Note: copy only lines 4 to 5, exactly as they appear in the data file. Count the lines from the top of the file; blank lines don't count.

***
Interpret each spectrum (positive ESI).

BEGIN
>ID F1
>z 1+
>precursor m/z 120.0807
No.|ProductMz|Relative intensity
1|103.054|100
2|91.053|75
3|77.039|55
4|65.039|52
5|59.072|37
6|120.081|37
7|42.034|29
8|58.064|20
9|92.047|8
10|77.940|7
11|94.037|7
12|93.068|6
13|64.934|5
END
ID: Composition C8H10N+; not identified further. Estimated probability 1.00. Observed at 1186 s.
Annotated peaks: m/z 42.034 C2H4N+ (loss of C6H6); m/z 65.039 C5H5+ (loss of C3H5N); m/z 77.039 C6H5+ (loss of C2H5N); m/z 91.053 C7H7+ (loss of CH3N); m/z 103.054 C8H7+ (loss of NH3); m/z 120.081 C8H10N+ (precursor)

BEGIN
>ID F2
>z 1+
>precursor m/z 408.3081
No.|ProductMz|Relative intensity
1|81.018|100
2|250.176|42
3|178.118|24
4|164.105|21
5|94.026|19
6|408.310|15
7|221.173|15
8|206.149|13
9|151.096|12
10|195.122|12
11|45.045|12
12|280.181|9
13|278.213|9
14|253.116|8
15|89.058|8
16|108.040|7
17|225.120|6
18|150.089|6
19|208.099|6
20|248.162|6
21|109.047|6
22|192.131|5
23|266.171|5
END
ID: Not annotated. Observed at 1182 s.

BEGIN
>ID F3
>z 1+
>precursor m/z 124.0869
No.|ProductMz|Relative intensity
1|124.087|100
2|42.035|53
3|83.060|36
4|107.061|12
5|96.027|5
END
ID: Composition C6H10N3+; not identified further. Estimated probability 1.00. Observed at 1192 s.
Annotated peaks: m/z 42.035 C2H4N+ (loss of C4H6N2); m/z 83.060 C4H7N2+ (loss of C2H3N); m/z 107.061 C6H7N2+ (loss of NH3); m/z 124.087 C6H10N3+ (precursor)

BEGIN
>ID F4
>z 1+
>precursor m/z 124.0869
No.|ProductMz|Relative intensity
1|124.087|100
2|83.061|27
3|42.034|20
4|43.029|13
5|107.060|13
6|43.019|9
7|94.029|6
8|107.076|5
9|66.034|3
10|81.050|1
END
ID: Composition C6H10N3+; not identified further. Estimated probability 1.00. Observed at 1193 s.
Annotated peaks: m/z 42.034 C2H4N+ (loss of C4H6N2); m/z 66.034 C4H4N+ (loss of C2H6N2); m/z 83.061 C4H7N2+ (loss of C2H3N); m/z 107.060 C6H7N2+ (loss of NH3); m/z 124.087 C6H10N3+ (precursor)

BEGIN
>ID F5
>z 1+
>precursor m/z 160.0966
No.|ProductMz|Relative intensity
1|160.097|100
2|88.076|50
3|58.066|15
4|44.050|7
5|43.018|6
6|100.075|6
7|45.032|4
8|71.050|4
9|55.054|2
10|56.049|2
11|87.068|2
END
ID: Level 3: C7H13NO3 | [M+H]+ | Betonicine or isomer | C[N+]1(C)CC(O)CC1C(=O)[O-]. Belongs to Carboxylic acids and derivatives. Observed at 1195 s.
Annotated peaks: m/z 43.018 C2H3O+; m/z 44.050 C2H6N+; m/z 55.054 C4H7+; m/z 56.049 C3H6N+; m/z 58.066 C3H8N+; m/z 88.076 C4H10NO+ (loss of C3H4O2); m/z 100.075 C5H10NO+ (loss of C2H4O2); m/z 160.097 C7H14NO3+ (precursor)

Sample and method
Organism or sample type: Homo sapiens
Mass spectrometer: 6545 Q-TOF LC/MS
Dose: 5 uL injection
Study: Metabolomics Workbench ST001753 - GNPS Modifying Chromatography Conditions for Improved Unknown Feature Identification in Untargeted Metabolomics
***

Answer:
>z 1+
>precursor m/z 120.0807